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Mon, Dec

Drug User Health Hubs Are Coming to Skid Row…But Where is the Data?

LA DRUG CRISIS - A June 28, 2022 Motion by LA County Supervisor Hilda L. Solis outlines something called the “Skid Row Action Plan: Improving the Lives of Residents on Skid Row by Addressing Homelessness Stemming from Decades of Institutional Racism”.

This Motion calls for several new initiatives, including a “Substance Use Health Hub”. Language from the Motion reads:

Implementation of a Substance Use Health Hub space is critical to the well-being of the people who reside in Skid Row. This Hub should include access to low barrier Medications for Addiction Treatment (MAT), health services, substance use services with a full spectrum of resources, mental health services, respite/detox beds, and chill out spaces. An overdose prevention/safe consumption site could be added once new legislation, or a Skid Row overdose state of emergency is enacted. The Hub would also include space for 24/7 phone charging, showers, toilets, laundry, snacks, and activities related to reducing negative outcomes from substance use.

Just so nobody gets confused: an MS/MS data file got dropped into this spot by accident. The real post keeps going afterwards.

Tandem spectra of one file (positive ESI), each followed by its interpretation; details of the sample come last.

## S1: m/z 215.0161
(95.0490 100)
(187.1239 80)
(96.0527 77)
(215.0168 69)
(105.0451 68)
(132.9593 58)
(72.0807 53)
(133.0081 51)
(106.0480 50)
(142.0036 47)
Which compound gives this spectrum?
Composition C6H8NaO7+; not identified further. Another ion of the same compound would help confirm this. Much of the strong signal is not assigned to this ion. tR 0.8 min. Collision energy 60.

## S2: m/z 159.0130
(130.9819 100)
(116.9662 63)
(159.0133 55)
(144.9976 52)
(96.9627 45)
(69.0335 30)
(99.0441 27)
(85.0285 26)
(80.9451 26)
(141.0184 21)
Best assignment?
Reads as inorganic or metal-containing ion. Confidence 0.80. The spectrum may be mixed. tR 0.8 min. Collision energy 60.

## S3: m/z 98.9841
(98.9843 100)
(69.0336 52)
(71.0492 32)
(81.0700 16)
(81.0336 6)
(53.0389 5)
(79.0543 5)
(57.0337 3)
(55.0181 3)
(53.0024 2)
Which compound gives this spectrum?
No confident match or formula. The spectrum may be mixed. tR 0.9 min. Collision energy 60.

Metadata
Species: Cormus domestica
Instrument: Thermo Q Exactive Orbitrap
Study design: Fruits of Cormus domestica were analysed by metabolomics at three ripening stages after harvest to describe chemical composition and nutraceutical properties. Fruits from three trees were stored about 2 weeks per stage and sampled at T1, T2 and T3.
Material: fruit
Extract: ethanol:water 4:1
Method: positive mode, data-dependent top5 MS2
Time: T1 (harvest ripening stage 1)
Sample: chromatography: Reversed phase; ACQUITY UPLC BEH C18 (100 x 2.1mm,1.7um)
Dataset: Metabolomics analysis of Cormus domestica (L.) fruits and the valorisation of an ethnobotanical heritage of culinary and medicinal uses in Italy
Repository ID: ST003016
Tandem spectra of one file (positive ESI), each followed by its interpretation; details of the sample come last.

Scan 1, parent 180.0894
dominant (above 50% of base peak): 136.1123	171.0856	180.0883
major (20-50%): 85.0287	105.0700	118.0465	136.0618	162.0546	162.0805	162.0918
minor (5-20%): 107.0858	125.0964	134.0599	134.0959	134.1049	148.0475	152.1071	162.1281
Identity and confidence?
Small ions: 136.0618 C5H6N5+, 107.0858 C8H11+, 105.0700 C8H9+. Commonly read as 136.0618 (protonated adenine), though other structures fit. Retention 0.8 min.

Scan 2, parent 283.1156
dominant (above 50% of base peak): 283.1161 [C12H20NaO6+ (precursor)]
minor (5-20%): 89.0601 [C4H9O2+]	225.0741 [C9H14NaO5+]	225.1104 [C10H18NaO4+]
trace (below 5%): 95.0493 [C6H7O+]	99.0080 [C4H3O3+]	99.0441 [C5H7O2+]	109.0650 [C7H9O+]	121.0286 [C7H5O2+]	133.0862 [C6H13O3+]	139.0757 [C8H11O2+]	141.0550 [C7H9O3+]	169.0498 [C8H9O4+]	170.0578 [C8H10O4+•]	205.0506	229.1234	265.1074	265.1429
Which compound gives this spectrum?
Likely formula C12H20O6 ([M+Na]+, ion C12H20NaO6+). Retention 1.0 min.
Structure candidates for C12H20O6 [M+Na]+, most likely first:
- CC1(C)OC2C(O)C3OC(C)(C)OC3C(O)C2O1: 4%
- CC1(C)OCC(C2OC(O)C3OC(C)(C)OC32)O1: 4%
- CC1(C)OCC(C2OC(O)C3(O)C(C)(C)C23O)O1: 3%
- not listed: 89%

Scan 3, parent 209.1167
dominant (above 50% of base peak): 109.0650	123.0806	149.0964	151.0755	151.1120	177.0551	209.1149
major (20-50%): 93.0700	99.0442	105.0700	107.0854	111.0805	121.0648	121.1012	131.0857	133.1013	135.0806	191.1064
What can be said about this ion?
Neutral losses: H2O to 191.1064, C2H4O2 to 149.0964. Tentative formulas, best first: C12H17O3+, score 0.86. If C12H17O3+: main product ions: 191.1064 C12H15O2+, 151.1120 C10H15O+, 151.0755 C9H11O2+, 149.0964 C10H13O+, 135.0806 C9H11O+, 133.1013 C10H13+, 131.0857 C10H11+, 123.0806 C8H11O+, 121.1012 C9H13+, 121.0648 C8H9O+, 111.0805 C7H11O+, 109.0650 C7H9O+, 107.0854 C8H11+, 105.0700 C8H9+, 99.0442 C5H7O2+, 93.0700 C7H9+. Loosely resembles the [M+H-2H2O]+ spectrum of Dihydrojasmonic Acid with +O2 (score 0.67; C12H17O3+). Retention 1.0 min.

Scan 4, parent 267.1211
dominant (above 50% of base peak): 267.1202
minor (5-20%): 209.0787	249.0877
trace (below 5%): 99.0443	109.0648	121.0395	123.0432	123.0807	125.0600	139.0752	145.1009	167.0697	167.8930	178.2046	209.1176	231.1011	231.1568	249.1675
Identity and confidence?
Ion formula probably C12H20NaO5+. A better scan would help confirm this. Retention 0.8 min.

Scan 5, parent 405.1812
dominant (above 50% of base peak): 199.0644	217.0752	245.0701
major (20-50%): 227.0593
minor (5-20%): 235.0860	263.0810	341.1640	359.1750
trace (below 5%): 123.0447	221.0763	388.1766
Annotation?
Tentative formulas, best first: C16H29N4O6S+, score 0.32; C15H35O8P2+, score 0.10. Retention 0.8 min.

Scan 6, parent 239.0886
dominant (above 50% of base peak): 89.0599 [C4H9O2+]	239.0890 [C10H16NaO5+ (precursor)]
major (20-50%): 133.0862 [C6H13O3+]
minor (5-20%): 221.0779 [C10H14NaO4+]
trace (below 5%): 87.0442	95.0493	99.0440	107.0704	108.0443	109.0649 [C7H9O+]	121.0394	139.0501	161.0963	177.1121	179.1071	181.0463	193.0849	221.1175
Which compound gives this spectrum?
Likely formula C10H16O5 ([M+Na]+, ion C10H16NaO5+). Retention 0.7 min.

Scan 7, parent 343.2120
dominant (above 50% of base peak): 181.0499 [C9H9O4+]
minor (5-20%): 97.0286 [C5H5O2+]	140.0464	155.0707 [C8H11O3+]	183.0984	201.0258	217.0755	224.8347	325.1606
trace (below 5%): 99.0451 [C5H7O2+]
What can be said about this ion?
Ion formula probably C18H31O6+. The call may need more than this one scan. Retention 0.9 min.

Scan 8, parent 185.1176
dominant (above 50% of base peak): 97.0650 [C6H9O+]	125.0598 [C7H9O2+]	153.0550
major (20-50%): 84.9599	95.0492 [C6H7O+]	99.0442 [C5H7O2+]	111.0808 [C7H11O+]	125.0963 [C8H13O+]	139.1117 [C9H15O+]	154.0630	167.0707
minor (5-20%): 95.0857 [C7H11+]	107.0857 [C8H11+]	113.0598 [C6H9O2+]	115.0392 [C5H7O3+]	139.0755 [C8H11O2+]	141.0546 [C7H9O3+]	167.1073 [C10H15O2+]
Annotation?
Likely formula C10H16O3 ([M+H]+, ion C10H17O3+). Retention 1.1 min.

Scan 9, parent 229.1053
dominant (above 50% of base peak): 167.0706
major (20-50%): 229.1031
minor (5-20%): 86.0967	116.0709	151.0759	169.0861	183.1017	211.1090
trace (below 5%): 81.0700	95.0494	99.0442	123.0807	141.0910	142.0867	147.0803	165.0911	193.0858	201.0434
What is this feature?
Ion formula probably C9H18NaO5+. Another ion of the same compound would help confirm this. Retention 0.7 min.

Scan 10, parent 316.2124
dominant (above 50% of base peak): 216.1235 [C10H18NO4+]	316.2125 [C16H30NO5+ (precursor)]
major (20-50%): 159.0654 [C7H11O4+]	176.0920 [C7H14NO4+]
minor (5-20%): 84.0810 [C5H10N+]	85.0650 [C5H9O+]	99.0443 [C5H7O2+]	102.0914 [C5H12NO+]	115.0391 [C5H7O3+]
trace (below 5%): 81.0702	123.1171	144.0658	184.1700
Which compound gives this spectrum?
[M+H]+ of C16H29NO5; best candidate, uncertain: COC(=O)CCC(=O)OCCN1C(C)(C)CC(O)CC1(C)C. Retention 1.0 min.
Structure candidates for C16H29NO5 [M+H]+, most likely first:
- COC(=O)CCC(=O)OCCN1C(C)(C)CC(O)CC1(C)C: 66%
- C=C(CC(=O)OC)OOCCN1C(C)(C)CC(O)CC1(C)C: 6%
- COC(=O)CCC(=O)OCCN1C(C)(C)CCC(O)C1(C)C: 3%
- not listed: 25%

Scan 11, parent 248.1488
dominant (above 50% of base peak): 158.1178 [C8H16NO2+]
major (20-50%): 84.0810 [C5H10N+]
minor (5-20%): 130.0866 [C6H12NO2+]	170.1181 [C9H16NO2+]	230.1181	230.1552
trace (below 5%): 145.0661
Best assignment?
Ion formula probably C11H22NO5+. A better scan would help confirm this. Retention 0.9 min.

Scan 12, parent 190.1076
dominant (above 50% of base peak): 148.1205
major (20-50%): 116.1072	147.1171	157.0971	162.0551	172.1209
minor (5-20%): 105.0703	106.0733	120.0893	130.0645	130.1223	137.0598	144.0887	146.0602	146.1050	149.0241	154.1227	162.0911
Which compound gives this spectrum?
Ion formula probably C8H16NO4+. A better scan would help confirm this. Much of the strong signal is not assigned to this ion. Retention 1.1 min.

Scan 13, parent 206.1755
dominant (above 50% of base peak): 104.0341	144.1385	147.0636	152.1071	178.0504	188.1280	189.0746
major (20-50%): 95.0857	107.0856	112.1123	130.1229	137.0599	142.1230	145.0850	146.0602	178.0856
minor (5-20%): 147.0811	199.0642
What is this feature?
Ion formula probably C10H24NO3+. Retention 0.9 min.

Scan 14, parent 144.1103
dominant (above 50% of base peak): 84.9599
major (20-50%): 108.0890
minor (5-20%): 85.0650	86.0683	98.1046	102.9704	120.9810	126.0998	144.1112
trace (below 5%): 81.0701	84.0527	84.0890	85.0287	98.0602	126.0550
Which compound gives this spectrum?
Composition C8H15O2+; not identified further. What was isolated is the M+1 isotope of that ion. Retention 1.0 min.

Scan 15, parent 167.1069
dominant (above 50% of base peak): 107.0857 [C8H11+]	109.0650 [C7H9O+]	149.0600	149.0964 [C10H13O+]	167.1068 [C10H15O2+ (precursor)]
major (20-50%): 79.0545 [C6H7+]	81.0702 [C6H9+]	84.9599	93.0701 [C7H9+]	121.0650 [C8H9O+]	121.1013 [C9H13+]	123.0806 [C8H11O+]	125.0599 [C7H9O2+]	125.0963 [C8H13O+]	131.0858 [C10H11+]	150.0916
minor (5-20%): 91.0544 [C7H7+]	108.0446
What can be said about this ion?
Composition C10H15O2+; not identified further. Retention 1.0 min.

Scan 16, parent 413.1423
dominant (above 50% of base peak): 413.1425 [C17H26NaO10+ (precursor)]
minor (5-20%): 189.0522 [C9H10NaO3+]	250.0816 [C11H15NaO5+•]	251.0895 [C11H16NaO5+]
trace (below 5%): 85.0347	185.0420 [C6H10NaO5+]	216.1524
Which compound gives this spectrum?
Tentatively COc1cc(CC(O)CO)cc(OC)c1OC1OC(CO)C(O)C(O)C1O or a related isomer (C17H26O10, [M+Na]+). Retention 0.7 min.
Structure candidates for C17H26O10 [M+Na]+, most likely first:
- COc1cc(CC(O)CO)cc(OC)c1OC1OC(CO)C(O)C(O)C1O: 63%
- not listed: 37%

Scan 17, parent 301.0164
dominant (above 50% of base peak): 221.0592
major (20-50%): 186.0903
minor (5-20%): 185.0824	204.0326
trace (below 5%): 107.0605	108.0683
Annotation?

I applaud Supervisor Solis for this thoughtful Motion. Acknowledging the pervasiveness of drug use in Skid Row is one thing but taking a health opposed to carceral approach is a breath of fresh air.

Containment Policy & Housing First

Decades of failed crack downs have done absolutely nothing to solve the problem and instead made the lives of mostly Black constituents more precarious. After all, the “containment policy” is still in effect. Drugs are tolerated by law enforcement (for the most part), so long as they are contained within Skid Row’s boundaries. Also, the neighborhood’s low-income housing has a mandated “Housing First” policy. California State law dictates:

…all housing programs to adopt the Housing First model.1 The Legislation defined Housing First with these “core components”: • Tenant screening and selection practices promote accepting applicants regardless of their sobriety or use of substances, completion of treatment, or participation in services. [Emphasis added]

The community serves as both a place where people use drugs, and have some protections for doing so, as well as a place of recovery for people who seek to escape their addictions. This dichotomy can be difficult to wrap your head around and makes for unlikely alliances and tensions.